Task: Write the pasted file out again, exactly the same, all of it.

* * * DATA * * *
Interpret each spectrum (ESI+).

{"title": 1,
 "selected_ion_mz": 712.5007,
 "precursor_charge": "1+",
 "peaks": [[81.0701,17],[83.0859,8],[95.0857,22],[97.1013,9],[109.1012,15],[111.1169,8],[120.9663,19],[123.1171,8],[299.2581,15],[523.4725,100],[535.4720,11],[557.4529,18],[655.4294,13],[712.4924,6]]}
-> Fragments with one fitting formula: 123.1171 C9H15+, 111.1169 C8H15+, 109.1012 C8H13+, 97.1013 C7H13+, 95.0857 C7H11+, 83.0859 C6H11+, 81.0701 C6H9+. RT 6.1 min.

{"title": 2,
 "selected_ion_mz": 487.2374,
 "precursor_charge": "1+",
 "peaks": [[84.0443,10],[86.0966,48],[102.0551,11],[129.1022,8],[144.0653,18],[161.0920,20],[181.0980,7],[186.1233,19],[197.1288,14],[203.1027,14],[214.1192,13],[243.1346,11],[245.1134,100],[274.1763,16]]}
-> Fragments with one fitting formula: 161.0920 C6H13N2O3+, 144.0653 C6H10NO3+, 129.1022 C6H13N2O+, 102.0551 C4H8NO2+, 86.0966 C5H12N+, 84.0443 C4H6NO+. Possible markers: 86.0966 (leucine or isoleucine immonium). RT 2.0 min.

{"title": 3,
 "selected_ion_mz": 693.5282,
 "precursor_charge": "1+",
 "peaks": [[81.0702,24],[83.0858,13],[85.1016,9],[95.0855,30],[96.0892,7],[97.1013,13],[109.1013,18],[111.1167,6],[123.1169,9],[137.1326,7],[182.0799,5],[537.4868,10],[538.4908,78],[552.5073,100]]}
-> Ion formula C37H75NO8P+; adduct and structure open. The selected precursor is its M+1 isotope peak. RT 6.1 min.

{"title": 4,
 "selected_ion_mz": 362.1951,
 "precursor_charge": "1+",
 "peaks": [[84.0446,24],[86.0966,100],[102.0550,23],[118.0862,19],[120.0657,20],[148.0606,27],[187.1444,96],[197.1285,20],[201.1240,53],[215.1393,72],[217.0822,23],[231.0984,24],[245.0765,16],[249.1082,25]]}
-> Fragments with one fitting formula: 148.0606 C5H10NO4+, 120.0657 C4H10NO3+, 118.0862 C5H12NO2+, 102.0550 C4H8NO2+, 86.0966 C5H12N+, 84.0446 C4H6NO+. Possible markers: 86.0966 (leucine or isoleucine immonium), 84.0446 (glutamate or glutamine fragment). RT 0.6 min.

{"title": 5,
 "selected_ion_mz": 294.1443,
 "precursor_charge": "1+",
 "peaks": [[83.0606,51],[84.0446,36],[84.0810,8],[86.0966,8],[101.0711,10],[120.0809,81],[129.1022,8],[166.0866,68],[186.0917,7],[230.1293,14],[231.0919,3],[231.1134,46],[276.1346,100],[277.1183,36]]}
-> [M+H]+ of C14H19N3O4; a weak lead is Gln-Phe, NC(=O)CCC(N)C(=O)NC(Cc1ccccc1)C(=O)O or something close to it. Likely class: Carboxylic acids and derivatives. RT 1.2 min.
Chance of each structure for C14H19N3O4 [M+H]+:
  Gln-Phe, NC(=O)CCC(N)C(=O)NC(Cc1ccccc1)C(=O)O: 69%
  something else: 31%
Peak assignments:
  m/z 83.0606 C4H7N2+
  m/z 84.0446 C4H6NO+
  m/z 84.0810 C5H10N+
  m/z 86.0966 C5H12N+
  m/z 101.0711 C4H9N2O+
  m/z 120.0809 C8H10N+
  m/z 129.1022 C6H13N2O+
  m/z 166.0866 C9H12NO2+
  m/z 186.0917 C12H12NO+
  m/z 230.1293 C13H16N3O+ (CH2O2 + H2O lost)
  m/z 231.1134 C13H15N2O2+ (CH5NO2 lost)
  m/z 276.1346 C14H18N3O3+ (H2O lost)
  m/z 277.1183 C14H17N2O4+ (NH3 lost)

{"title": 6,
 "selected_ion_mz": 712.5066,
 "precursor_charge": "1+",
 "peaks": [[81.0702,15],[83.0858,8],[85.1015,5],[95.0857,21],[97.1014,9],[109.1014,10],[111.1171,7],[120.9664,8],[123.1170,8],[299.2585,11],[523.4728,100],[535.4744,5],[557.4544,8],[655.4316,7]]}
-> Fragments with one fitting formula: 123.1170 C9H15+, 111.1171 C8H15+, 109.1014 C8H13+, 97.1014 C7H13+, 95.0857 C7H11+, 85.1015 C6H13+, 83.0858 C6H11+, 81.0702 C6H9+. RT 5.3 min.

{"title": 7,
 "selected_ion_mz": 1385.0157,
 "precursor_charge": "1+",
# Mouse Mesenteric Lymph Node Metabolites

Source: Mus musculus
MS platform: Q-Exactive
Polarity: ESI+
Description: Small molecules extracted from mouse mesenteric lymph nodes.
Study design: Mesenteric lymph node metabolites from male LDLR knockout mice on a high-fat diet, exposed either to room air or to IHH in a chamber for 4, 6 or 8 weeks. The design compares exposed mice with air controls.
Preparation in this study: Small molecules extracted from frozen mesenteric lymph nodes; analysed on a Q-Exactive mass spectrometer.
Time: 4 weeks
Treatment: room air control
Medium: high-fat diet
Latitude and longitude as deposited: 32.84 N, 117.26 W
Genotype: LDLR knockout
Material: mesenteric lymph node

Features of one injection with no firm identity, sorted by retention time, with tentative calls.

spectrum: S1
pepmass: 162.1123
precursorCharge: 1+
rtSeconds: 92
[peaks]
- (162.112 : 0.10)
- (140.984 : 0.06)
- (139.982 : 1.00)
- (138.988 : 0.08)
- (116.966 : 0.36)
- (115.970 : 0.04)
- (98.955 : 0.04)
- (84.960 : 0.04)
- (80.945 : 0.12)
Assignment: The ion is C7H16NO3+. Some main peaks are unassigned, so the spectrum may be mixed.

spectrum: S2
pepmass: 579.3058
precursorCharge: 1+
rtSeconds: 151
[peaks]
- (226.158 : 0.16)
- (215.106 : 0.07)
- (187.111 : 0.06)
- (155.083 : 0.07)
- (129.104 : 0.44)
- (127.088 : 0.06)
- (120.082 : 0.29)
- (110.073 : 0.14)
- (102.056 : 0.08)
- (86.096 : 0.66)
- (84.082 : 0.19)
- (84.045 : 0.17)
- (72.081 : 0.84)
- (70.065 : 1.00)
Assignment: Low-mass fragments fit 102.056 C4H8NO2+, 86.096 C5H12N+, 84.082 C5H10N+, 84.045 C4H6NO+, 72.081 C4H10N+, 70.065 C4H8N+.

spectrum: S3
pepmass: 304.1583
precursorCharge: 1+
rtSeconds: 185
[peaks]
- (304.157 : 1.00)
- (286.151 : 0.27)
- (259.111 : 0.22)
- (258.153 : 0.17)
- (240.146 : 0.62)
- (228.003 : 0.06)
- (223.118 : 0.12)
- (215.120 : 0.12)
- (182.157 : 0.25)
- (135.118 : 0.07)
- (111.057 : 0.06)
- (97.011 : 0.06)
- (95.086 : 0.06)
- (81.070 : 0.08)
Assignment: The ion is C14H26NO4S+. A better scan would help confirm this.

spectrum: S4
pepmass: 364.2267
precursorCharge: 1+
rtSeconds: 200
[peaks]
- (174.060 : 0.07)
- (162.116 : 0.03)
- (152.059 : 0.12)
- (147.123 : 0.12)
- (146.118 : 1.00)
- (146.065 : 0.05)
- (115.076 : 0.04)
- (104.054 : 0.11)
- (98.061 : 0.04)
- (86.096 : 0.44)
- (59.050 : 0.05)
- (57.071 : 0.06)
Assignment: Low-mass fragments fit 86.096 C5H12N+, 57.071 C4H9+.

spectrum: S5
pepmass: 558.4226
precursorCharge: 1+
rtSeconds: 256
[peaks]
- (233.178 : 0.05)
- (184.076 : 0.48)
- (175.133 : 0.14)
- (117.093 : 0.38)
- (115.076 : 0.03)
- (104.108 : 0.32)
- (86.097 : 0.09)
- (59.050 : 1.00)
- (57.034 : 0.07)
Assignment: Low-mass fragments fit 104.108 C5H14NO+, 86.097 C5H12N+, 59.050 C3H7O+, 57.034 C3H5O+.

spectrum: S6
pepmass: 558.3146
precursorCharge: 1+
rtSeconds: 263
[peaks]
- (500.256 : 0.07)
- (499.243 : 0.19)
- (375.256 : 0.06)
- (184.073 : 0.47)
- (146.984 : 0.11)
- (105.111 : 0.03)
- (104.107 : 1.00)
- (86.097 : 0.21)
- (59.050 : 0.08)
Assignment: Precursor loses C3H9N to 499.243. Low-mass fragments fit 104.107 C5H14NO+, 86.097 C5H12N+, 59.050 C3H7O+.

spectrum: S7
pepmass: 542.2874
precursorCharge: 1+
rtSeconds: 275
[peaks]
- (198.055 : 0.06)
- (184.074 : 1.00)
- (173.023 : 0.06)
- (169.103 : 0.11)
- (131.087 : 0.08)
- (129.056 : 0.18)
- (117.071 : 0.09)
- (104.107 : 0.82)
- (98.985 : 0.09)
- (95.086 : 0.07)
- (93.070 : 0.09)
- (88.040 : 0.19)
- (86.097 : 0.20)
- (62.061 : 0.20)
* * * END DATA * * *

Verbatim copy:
Interpret each spectrum (ESI+).

{"title": 1,
 "selected_ion_mz": 712.5007,
 "precursor_charge": "1+",
 "peaks": [[81.0701,17],[83.0859,8],[95.0857,22],[97.1013,9],[109.1012,15],[111.1169,8],[120.9663,19],[123.1171,8],[299.2581,15],[523.4725,100],[535.4720,11],[557.4529,18],[655.4294,13],[712.4924,6]]}
-> Fragments with one fitting formula: 123.1171 C9H15+, 111.1169 C8H15+, 109.1012 C8H13+, 97.1013 C7H13+, 95.0857 C7H11+, 83.0859 C6H11+, 81.0701 C6H9+. RT 6.1 min.

{"title": 2,
 "selected_ion_mz": 487.2374,
 "precursor_charge": "1+",
 "peaks": [[84.0443,10],[86.0966,48],[102.0551,11],[129.1022,8],[144.0653,18],[161.0920,20],[181.0980,7],[186.1233,19],[197.1288,14],[203.1027,14],[214.1192,13],[243.1346,11],[245.1134,100],[274.1763,16]]}
-> Fragments with one fitting formula: 161.0920 C6H13N2O3+, 144.0653 C6H10NO3+, 129.1022 C6H13N2O+, 102.0551 C4H8NO2+, 86.0966 C5H12N+, 84.0443 C4H6NO+. Possible markers: 86.0966 (leucine or isoleucine immonium). RT 2.0 min.

{"title": 3,
 "selected_ion_mz": 693.5282,
 "precursor_charge": "1+",
 "peaks": [[81.0702,24],[83.0858,13],[85.1016,9],[95.0855,30],[96.0892,7],[97.1013,13],[109.1013,18],[111.1167,6],[123.1169,9],[137.1326,7],[182.0799,5],[537.4868,10],[538.4908,78],[552.5073,100]]}
-> Ion formula C37H75NO8P+; adduct and structure open. The selected precursor is its M+1 isotope peak. RT 6.1 min.

{"title": 4,
 "selected_ion_mz": 362.1951,
 "precursor_charge": "1+",
 "peaks": [[84.0446,24],[86.0966,100],[102.0550,23],[118.0862,19],[120.0657,20],[148.0606,27],[187.1444,96],[197.1285,20],[201.1240,53],[215.1393,72],[217.0822,23],[231.0984,24],[245.0765,16],[249.1082,25]]}
-> Fragments with one fitting formula: 148.0606 C5H10NO4+, 120.0657 C4H10NO3+, 118.0862 C5H12NO2+, 102.0550 C4H8NO2+, 86.0966 C5H12N+, 84.0446 C4H6NO+. Possible markers: 86.0966 (leucine or isoleucine immonium), 84.0446 (glutamate or glutamine fragment). RT 0.6 min.

{"title": 5,
 "selected_ion_mz": 294.1443,
 "precursor_charge": "1+",
 "peaks": [[83.0606,51],[84.0446,36],[84.0810,8],[86.0966,8],[101.0711,10],[120.0809,81],[129.1022,8],[166.0866,68],[186.0917,7],[230.1293,14],[231.0919,3],[231.1134,46],[276.1346,100],[277.1183,36]]}
-> [M+H]+ of C14H19N3O4; a weak lead is Gln-Phe, NC(=O)CCC(N)C(=O)NC(Cc1ccccc1)C(=O)O or something close to it. Likely class: Carboxylic acids and derivatives. RT 1.2 min.
Chance of each structure for C14H19N3O4 [M+H]+:
  Gln-Phe, NC(=O)CCC(N)C(=O)NC(Cc1ccccc1)C(=O)O: 69%
  something else: 31%
Peak assignments:
  m/z 83.0606 C4H7N2+
  m/z 84.0446 C4H6NO+
  m/z 84.0810 C5H10N+
  m/z 86.0966 C5H12N+
  m/z 101.0711 C4H9N2O+
  m/z 120.0809 C8H10N+
  m/z 129.1022 C6H13N2O+
  m/z 166.0866 C9H12NO2+
  m/z 186.0917 C12H12NO+
  m/z 230.1293 C13H16N3O+ (CH2O2 + H2O lost)
  m/z 231.1134 C13H15N2O2+ (CH5NO2 lost)
  m/z 276.1346 C14H18N3O3+ (H2O lost)
  m/z 277.1183 C14H17N2O4+ (NH3 lost)

{"title": 6,
 "selected_ion_mz": 712.5066,
 "precursor_charge": "1+",
 "peaks": [[81.0702,15],[83.0858,8],[85.1015,5],[95.0857,21],[97.1014,9],[109.1014,10],[111.1171,7],[120.9664,8],[123.1170,8],[299.2585,11],[523.4728,100],[535.4744,5],[557.4544,8],[655.4316,7]]}
-> Fragments with one fitting formula: 123.1170 C9H15+, 111.1171 C8H15+, 109.1014 C8H13+, 97.1014 C7H13+, 95.0857 C7H11+, 85.1015 C6H13+, 83.0858 C6H11+, 81.0702 C6H9+. RT 5.3 min.

{"title": 7,
 "selected_ion_mz": 1385.0157,
 "precursor_charge": "1+",
# Mouse Mesenteric Lymph Node Metabolites

Source: Mus musculus
MS platform: Q-Exactive
Polarity: ESI+
Description: Small molecules extracted from mouse mesenteric lymph nodes.
Study design: Mesenteric lymph node metabolites from male LDLR knockout mice on a high-fat diet, exposed either to room air or to IHH in a chamber for 4, 6 or 8 weeks. The design compares exposed mice with air controls.
Preparation in this study: Small molecules extracted from frozen mesenteric lymph nodes; analysed on a Q-Exactive mass spectrometer.
Time: 4 weeks
Treatment: room air control
Medium: high-fat diet
Latitude and longitude as deposited: 32.84 N, 117.26 W
Genotype: LDLR knockout
Material: mesenteric lymph node

Features of one injection with no firm identity, sorted by retention time, with tentative calls.

spectrum: S1
pepmass: 162.1123
precursorCharge: 1+
rtSeconds: 92
[peaks]
- (162.112 : 0.10)
- (140.984 : 0.06)
- (139.982 : 1.00)
- (138.988 : 0.08)
- (116.966 : 0.36)
- (115.970 : 0.04)
- (98.955 : 0.04)
- (84.960 : 0.04)
- (80.945 : 0.12)
Assignment: The ion is C7H16NO3+. Some main peaks are unassigned, so the spectrum may be mixed.

spectrum: S2
pepmass: 579.3058
precursorCharge: 1+
rtSeconds: 151
[peaks]
- (226.158 : 0.16)
- (215.106 : 0.07)
- (187.111 : 0.06)
- (155.083 : 0.07)
- (129.104 : 0.44)
- (127.088 : 0.06)
- (120.082 : 0.29)
- (110.073 : 0.14)
- (102.056 : 0.08)
- (86.096 : 0.66)
- (84.082 : 0.19)
- (84.045 : 0.17)
- (72.081 : 0.84)
- (70.065 : 1.00)
Assignment: Low-mass fragments fit 102.056 C4H8NO2+, 86.096 C5H12N+, 84.082 C5H10N+, 84.045 C4H6NO+, 72.081 C4H10N+, 70.065 C4H8N+.

spectrum: S3
pepmass: 304.1583
precursorCharge: 1+
rtSeconds: 185
[peaks]
- (304.157 : 1.00)
- (286.151 : 0.27)
- (259.111 : 0.22)
- (258.153 : 0.17)
- (240.146 : 0.62)
- (228.003 : 0.06)
- (223.118 : 0.12)
- (215.120 : 0.12)
- (182.157 : 0.25)
- (135.118 : 0.07)
- (111.057 : 0.06)
- (97.011 : 0.06)
- (95.086 : 0.06)
- (81.070 : 0.08)
Assignment: The ion is C14H26NO4S+. A better scan would help confirm this.

spectrum: S4
pepmass: 364.2267
precursorCharge: 1+
rtSeconds: 200
[peaks]
- (174.060 : 0.07)
- (162.116 : 0.03)
- (152.059 : 0.12)
- (147.123 : 0.12)
- (146.118 : 1.00)
- (146.065 : 0.05)
- (115.076 : 0.04)
- (104.054 : 0.11)
- (98.061 : 0.04)
- (86.096 : 0.44)
- (59.050 : 0.05)
- (57.071 : 0.06)
Assignment: Low-mass fragments fit 86.096 C5H12N+, 57.071 C4H9+.

spectrum: S5
pepmass: 558.4226
precursorCharge: 1+
rtSeconds: 256
[peaks]
- (233.178 : 0.05)
- (184.076 : 0.48)
- (175.133 : 0.14)
- (117.093 : 0.38)
- (115.076 : 0.03)
- (104.108 : 0.32)
- (86.097 : 0.09)
- (59.050 : 1.00)
- (57.034 : 0.07)
Assignment: Low-mass fragments fit 104.108 C5H14NO+, 86.097 C5H12N+, 59.050 C3H7O+, 57.034 C3H5O+.

spectrum: S6
pepmass: 558.3146
precursorCharge: 1+
rtSeconds: 263
[peaks]
- (500.256 : 0.07)
- (499.243 : 0.19)
- (375.256 : 0.06)
- (184.073 : 0.47)
- (146.984 : 0.11)
- (105.111 : 0.03)
- (104.107 : 1.00)
- (86.097 : 0.21)
- (59.050 : 0.08)
Assignment: Precursor loses C3H9N to 499.243. Low-mass fragments fit 104.107 C5H14NO+, 86.097 C5H12N+, 59.050 C3H7O+.

spectrum: S7
pepmass: 542.2874
precursorCharge: 1+
rtSeconds: 275
[peaks]
- (198.055 : 0.06)
- (184.074 : 1.00)
- (173.023 : 0.06)
- (169.103 : 0.11)
- (131.087 : 0.08)
- (129.056 : 0.18)
- (117.071 : 0.09)
- (104.107 : 0.82)
- (98.985 : 0.09)
- (95.086 : 0.07)
- (93.070 : 0.09)
- (88.040 : 0.19)
- (86.097 : 0.20)
- (62.061 : 0.20)